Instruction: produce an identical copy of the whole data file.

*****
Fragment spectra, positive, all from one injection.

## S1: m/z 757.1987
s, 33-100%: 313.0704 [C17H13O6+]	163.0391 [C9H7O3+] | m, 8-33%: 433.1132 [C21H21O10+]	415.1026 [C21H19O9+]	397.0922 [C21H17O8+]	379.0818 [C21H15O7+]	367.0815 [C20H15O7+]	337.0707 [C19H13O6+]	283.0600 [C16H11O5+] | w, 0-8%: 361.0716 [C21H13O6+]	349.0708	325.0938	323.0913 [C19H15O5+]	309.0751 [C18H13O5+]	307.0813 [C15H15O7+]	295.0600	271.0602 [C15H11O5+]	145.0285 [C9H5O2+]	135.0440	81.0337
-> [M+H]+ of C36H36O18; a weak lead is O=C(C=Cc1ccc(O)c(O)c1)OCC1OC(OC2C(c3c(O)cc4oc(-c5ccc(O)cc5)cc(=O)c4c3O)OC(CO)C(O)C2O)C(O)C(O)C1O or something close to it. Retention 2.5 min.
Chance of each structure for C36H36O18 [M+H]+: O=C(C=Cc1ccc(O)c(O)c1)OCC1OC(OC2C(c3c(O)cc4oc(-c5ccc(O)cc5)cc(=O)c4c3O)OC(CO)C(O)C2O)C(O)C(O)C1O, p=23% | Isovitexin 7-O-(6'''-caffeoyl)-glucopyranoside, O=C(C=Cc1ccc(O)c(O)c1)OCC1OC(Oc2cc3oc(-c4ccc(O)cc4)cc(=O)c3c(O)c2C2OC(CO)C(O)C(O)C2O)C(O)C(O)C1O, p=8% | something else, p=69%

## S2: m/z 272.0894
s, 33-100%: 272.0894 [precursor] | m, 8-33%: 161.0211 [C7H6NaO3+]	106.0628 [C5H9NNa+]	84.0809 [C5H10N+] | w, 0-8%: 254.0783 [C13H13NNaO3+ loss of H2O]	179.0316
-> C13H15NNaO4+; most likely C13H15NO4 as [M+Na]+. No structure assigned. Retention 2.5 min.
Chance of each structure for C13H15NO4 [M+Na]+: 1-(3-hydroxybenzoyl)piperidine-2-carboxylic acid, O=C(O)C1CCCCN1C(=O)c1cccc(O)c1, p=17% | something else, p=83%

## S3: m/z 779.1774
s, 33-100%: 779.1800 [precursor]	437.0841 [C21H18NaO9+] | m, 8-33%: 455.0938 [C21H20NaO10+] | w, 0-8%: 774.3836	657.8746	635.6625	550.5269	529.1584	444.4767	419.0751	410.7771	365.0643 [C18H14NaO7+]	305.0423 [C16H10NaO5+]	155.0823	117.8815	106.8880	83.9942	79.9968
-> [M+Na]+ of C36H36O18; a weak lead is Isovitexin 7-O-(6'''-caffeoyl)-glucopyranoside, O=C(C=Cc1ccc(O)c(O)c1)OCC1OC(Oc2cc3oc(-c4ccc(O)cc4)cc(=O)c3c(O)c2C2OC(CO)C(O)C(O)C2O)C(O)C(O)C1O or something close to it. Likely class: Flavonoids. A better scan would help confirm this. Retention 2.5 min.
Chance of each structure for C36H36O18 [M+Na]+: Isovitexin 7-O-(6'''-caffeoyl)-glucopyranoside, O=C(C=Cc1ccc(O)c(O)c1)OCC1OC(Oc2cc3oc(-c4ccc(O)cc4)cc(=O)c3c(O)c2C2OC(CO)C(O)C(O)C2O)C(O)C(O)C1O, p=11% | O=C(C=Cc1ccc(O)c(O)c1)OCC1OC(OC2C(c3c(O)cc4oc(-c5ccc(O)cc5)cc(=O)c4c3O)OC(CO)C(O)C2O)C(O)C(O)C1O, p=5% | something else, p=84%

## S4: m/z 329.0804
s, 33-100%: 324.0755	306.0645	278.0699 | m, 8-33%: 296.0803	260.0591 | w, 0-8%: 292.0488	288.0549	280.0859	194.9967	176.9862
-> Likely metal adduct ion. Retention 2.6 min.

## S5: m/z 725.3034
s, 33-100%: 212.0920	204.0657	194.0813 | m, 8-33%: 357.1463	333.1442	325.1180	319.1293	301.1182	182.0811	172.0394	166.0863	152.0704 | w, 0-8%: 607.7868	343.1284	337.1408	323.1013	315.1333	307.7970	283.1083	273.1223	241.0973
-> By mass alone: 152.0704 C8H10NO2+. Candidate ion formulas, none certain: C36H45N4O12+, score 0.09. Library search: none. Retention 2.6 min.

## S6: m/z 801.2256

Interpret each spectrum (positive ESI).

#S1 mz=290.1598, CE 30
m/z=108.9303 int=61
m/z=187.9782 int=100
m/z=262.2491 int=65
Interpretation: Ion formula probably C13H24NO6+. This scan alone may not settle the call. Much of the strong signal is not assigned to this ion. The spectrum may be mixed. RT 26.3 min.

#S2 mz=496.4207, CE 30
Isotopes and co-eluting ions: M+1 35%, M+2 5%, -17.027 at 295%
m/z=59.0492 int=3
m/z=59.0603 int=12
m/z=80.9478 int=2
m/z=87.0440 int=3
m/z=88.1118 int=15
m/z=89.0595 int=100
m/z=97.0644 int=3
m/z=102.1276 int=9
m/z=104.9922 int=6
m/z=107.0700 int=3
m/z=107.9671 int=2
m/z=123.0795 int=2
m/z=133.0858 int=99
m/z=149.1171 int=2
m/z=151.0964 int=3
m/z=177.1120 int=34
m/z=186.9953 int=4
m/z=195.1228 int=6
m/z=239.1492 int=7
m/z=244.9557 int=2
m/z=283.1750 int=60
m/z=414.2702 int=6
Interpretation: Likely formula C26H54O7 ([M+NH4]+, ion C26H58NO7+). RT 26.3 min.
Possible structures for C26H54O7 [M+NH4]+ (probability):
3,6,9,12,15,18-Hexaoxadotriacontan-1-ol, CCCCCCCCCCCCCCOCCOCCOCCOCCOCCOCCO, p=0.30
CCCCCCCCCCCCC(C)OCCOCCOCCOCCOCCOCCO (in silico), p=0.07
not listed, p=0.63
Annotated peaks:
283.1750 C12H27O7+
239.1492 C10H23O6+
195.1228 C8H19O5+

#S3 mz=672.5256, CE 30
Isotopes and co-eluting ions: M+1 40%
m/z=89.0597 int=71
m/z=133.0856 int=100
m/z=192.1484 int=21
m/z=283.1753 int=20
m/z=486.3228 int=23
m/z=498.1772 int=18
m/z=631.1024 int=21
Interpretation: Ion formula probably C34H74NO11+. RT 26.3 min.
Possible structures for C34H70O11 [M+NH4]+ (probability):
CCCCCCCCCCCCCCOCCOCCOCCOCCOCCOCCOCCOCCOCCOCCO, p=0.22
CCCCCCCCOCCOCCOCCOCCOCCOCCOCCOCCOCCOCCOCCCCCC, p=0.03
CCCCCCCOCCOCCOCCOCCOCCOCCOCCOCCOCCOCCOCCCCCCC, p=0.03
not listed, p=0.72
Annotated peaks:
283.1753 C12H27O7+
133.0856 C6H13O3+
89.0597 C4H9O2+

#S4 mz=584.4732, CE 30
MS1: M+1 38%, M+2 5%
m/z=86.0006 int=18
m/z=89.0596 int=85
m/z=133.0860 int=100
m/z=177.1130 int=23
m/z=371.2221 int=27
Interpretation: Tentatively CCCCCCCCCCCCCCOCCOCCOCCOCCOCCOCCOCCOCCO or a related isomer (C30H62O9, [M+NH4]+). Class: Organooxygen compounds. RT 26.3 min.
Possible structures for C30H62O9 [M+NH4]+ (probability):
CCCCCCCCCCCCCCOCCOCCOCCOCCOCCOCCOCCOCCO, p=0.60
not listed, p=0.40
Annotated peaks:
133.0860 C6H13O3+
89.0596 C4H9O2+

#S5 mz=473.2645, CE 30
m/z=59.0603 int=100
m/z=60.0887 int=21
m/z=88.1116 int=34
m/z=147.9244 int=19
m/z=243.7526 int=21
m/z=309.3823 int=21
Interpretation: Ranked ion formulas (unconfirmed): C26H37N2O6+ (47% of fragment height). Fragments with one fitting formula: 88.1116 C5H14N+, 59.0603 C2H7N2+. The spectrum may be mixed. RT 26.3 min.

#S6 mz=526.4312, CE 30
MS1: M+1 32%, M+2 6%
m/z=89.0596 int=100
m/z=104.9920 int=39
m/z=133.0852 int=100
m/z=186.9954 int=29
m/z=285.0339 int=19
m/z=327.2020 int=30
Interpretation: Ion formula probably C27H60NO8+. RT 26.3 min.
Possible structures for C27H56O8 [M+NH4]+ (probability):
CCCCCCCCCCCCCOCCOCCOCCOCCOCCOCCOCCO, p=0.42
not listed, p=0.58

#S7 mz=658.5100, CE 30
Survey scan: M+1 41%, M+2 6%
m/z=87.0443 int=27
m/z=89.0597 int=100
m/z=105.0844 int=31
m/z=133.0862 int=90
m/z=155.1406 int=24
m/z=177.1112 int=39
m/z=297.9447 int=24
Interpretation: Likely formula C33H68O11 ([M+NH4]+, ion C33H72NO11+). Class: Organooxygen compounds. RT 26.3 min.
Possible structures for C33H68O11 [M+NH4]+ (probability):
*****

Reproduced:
Fragment spectra, positive, all from one injection.

## S1: m/z 757.1987
s, 33-100%: 313.0704 [C17H13O6+]	163.0391 [C9H7O3+] | m, 8-33%: 433.1132 [C21H21O10+]	415.1026 [C21H19O9+]	397.0922 [C21H17O8+]	379.0818 [C21H15O7+]	367.0815 [C20H15O7+]	337.0707 [C19H13O6+]	283.0600 [C16H11O5+] | w, 0-8%: 361.0716 [C21H13O6+]	349.0708	325.0938	323.0913 [C19H15O5+]	309.0751 [C18H13O5+]	307.0813 [C15H15O7+]	295.0600	271.0602 [C15H11O5+]	145.0285 [C9H5O2+]	135.0440	81.0337
-> [M+H]+ of C36H36O18; a weak lead is O=C(C=Cc1ccc(O)c(O)c1)OCC1OC(OC2C(c3c(O)cc4oc(-c5ccc(O)cc5)cc(=O)c4c3O)OC(CO)C(O)C2O)C(O)C(O)C1O or something close to it. Retention 2.5 min.
Chance of each structure for C36H36O18 [M+H]+: O=C(C=Cc1ccc(O)c(O)c1)OCC1OC(OC2C(c3c(O)cc4oc(-c5ccc(O)cc5)cc(=O)c4c3O)OC(CO)C(O)C2O)C(O)C(O)C1O, p=23% | Isovitexin 7-O-(6'''-caffeoyl)-glucopyranoside, O=C(C=Cc1ccc(O)c(O)c1)OCC1OC(Oc2cc3oc(-c4ccc(O)cc4)cc(=O)c3c(O)c2C2OC(CO)C(O)C(O)C2O)C(O)C(O)C1O, p=8% | something else, p=69%

## S2: m/z 272.0894
s, 33-100%: 272.0894 [precursor] | m, 8-33%: 161.0211 [C7H6NaO3+]	106.0628 [C5H9NNa+]	84.0809 [C5H10N+] | w, 0-8%: 254.0783 [C13H13NNaO3+ loss of H2O]	179.0316
-> C13H15NNaO4+; most likely C13H15NO4 as [M+Na]+. No structure assigned. Retention 2.5 min.
Chance of each structure for C13H15NO4 [M+Na]+: 1-(3-hydroxybenzoyl)piperidine-2-carboxylic acid, O=C(O)C1CCCCN1C(=O)c1cccc(O)c1, p=17% | something else, p=83%

## S3: m/z 779.1774
s, 33-100%: 779.1800 [precursor]	437.0841 [C21H18NaO9+] | m, 8-33%: 455.0938 [C21H20NaO10+] | w, 0-8%: 774.3836	657.8746	635.6625	550.5269	529.1584	444.4767	419.0751	410.7771	365.0643 [C18H14NaO7+]	305.0423 [C16H10NaO5+]	155.0823	117.8815	106.8880	83.9942	79.9968
-> [M+Na]+ of C36H36O18; a weak lead is Isovitexin 7-O-(6'''-caffeoyl)-glucopyranoside, O=C(C=Cc1ccc(O)c(O)c1)OCC1OC(Oc2cc3oc(-c4ccc(O)cc4)cc(=O)c3c(O)c2C2OC(CO)C(O)C(O)C2O)C(O)C(O)C1O or something close to it. Likely class: Flavonoids. A better scan would help confirm this. Retention 2.5 min.
Chance of each structure for C36H36O18 [M+Na]+: Isovitexin 7-O-(6'''-caffeoyl)-glucopyranoside, O=C(C=Cc1ccc(O)c(O)c1)OCC1OC(Oc2cc3oc(-c4ccc(O)cc4)cc(=O)c3c(O)c2C2OC(CO)C(O)C(O)C2O)C(O)C(O)C1O, p=11% | O=C(C=Cc1ccc(O)c(O)c1)OCC1OC(OC2C(c3c(O)cc4oc(-c5ccc(O)cc5)cc(=O)c4c3O)OC(CO)C(O)C2O)C(O)C(O)C1O, p=5% | something else, p=84%

## S4: m/z 329.0804
s, 33-100%: 324.0755	306.0645	278.0699 | m, 8-33%: 296.0803	260.0591 | w, 0-8%: 292.0488	288.0549	280.0859	194.9967	176.9862
-> Likely metal adduct ion. Retention 2.6 min.

## S5: m/z 725.3034
s, 33-100%: 212.0920	204.0657	194.0813 | m, 8-33%: 357.1463	333.1442	325.1180	319.1293	301.1182	182.0811	172.0394	166.0863	152.0704 | w, 0-8%: 607.7868	343.1284	337.1408	323.1013	315.1333	307.7970	283.1083	273.1223	241.0973
-> By mass alone: 152.0704 C8H10NO2+. Candidate ion formulas, none certain: C36H45N4O12+, score 0.09. Library search: none. Retention 2.6 min.

## S6: m/z 801.2256

Interpret each spectrum (positive ESI).

#S1 mz=290.1598, CE 30
m/z=108.9303 int=61
m/z=187.9782 int=100
m/z=262.2491 int=65
Interpretation: Ion formula probably C13H24NO6+. This scan alone may not settle the call. Much of the strong signal is not assigned to this ion. The spectrum may be mixed. RT 26.3 min.

#S2 mz=496.4207, CE 30
Isotopes and co-eluting ions: M+1 35%, M+2 5%, -17.027 at 295%
m/z=59.0492 int=3
m/z=59.0603 int=12
m/z=80.9478 int=2
m/z=87.0440 int=3
m/z=88.1118 int=15
m/z=89.0595 int=100
m/z=97.0644 int=3
m/z=102.1276 int=9
m/z=104.9922 int=6
m/z=107.0700 int=3
m/z=107.9671 int=2
m/z=123.0795 int=2
m/z=133.0858 int=99
m/z=149.1171 int=2
m/z=151.0964 int=3
m/z=177.1120 int=34
m/z=186.9953 int=4
m/z=195.1228 int=6
m/z=239.1492 int=7
m/z=244.9557 int=2
m/z=283.1750 int=60
m/z=414.2702 int=6
Interpretation: Likely formula C26H54O7 ([M+NH4]+, ion C26H58NO7+). RT 26.3 min.
Possible structures for C26H54O7 [M+NH4]+ (probability):
3,6,9,12,15,18-Hexaoxadotriacontan-1-ol, CCCCCCCCCCCCCCOCCOCCOCCOCCOCCOCCO, p=0.30
CCCCCCCCCCCCC(C)OCCOCCOCCOCCOCCOCCO (in silico), p=0.07
not listed, p=0.63
Annotated peaks:
283.1750 C12H27O7+
239.1492 C10H23O6+
195.1228 C8H19O5+

#S3 mz=672.5256, CE 30
Isotopes and co-eluting ions: M+1 40%
m/z=89.0597 int=71
m/z=133.0856 int=100
m/z=192.1484 int=21
m/z=283.1753 int=20
m/z=486.3228 int=23
m/z=498.1772 int=18
m/z=631.1024 int=21
Interpretation: Ion formula probably C34H74NO11+. RT 26.3 min.
Possible structures for C34H70O11 [M+NH4]+ (probability):
CCCCCCCCCCCCCCOCCOCCOCCOCCOCCOCCOCCOCCOCCOCCO, p=0.22
CCCCCCCCOCCOCCOCCOCCOCCOCCOCCOCCOCCOCCOCCCCCC, p=0.03
CCCCCCCOCCOCCOCCOCCOCCOCCOCCOCCOCCOCCOCCCCCCC, p=0.03
not listed, p=0.72
Annotated peaks:
283.1753 C12H27O7+
133.0856 C6H13O3+
89.0597 C4H9O2+

#S4 mz=584.4732, CE 30
MS1: M+1 38%, M+2 5%
m/z=86.0006 int=18
m/z=89.0596 int=85
m/z=133.0860 int=100
m/z=177.1130 int=23
m/z=371.2221 int=27
Interpretation: Tentatively CCCCCCCCCCCCCCOCCOCCOCCOCCOCCOCCOCCOCCO or a related isomer (C30H62O9, [M+NH4]+). Class: Organooxygen compounds. RT 26.3 min.
Possible structures for C30H62O9 [M+NH4]+ (probability):
CCCCCCCCCCCCCCOCCOCCOCCOCCOCCOCCOCCOCCO, p=0.60
not listed, p=0.40
Annotated peaks:
133.0860 C6H13O3+
89.0596 C4H9O2+

#S5 mz=473.2645, CE 30
m/z=59.0603 int=100
m/z=60.0887 int=21
m/z=88.1116 int=34
m/z=147.9244 int=19
m/z=243.7526 int=21
m/z=309.3823 int=21
Interpretation: Ranked ion formulas (unconfirmed): C26H37N2O6+ (47% of fragment height). Fragments with one fitting formula: 88.1116 C5H14N+, 59.0603 C2H7N2+. The spectrum may be mixed. RT 26.3 min.

#S6 mz=526.4312, CE 30
MS1: M+1 32%, M+2 6%
m/z=89.0596 int=100
m/z=104.9920 int=39
m/z=133.0852 int=100
m/z=186.9954 int=29
m/z=285.0339 int=19
m/z=327.2020 int=30
Interpretation: Ion formula probably C27H60NO8+. RT 26.3 min.
Possible structures for C27H56O8 [M+NH4]+ (probability):
CCCCCCCCCCCCCOCCOCCOCCOCCOCCOCCOCCO, p=0.42
not listed, p=0.58

#S7 mz=658.5100, CE 30
Survey scan: M+1 41%, M+2 6%
m/z=87.0443 int=27
m/z=89.0597 int=100
m/z=105.0844 int=31
m/z=133.0862 int=90
m/z=155.1406 int=24
m/z=177.1112 int=39
m/z=297.9447 int=24
Interpretation: Likely formula C33H68O11 ([M+NH4]+, ion C33H72NO11+). Class: Organooxygen compounds. RT 26.3 min.
Possible structures for C33H68O11 [M+NH4]+ (probability):